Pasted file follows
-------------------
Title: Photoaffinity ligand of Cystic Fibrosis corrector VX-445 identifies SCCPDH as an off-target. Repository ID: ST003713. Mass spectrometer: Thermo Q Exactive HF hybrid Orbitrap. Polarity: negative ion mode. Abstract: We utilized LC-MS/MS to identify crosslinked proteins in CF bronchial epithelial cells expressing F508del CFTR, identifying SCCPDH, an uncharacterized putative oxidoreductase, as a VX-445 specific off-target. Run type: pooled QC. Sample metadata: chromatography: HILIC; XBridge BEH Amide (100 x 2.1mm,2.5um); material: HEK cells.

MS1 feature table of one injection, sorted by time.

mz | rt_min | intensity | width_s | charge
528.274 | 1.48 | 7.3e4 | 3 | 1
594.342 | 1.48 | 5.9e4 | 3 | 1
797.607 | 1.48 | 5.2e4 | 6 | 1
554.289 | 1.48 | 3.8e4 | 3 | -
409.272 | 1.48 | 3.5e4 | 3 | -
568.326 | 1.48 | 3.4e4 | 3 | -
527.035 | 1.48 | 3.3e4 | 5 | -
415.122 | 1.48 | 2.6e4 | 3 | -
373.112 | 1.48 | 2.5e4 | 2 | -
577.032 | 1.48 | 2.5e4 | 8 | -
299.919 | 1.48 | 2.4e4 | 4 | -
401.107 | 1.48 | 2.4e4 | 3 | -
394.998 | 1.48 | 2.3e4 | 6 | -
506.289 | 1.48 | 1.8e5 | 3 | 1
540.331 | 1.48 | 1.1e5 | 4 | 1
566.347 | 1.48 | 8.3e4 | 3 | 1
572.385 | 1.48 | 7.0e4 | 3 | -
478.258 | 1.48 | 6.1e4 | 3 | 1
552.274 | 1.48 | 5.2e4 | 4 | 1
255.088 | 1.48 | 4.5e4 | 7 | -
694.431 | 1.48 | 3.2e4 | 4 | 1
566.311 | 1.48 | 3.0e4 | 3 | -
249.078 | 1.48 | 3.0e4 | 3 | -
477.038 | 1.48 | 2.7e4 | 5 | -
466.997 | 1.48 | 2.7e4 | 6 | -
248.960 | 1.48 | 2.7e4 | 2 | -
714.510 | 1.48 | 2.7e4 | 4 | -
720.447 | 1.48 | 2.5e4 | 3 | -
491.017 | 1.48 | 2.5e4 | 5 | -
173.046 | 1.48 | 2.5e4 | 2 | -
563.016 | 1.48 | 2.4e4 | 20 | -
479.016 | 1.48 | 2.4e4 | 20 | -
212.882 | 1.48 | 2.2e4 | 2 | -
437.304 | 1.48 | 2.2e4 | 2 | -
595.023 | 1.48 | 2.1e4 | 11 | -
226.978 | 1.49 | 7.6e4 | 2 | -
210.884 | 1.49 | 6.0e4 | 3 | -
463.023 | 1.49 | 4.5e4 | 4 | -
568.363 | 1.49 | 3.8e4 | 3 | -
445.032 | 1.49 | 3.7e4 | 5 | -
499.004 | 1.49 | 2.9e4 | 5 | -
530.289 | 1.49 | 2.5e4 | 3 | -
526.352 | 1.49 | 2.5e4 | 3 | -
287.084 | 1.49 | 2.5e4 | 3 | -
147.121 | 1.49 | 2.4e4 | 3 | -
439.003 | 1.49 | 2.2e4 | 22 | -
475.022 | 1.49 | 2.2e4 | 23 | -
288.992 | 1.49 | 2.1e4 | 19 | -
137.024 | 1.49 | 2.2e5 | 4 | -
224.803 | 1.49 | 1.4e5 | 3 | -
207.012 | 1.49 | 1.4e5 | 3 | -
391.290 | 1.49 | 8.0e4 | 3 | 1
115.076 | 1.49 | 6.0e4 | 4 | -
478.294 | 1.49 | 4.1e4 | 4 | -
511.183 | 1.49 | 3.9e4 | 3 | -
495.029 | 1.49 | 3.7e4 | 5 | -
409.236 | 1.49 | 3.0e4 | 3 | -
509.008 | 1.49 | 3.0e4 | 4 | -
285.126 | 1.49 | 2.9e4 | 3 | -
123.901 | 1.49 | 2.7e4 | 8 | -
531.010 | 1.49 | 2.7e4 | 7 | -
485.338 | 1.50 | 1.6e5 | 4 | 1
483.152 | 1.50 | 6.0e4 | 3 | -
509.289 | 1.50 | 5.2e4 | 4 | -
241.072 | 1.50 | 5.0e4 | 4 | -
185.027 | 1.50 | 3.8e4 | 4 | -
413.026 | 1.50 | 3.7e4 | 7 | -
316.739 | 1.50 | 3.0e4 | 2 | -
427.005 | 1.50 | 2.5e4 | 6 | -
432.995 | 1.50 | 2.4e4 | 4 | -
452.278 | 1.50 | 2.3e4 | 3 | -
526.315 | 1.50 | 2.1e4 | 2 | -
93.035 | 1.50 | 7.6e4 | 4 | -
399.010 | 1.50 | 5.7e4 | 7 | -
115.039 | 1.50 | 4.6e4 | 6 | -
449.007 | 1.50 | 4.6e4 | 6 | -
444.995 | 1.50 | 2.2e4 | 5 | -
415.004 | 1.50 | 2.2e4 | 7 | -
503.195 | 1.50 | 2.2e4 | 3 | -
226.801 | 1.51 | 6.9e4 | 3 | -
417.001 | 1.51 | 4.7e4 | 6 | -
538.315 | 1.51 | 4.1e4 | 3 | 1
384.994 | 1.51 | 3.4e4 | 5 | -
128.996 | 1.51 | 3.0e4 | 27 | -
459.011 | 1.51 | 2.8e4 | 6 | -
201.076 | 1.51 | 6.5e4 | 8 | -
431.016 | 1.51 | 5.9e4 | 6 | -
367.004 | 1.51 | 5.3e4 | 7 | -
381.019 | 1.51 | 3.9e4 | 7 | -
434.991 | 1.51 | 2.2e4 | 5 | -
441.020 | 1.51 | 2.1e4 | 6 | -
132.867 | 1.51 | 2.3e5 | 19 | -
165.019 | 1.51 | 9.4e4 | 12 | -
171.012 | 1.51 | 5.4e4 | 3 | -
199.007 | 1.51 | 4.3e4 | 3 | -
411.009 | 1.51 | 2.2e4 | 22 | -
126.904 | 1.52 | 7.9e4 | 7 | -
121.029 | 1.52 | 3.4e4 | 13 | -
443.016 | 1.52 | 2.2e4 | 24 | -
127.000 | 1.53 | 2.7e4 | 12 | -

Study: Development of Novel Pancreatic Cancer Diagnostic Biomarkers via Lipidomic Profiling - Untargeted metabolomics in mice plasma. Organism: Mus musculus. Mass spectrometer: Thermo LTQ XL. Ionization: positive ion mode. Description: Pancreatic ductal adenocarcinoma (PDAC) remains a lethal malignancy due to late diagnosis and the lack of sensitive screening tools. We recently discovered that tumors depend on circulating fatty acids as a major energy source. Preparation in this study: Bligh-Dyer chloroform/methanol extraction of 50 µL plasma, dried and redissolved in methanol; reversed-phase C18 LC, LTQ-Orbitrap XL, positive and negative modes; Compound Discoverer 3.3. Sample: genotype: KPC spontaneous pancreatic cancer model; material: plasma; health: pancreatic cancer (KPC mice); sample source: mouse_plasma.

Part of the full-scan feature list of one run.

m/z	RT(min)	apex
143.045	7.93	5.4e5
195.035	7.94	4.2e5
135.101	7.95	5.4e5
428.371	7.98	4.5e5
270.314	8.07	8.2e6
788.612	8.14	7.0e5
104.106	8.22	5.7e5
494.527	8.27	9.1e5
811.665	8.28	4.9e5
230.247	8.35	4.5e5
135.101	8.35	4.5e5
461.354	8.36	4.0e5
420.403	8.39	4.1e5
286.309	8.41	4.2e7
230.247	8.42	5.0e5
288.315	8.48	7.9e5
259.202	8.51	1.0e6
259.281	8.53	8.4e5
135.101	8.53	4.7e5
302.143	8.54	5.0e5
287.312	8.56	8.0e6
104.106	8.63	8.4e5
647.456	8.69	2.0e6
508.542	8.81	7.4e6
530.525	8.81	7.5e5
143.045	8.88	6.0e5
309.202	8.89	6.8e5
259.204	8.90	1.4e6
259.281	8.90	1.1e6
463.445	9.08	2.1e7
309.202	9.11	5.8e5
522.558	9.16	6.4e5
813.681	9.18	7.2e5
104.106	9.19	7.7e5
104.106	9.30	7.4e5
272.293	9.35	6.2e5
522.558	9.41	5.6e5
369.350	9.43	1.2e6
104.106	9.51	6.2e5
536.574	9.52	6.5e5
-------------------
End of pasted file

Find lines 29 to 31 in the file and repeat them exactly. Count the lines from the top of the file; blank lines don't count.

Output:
248.960 | 1.48 | 2.7e4 | 2 | -
714.510 | 1.48 | 2.7e4 | 4 | -
720.447 | 1.48 | 2.5e4 | 3 | -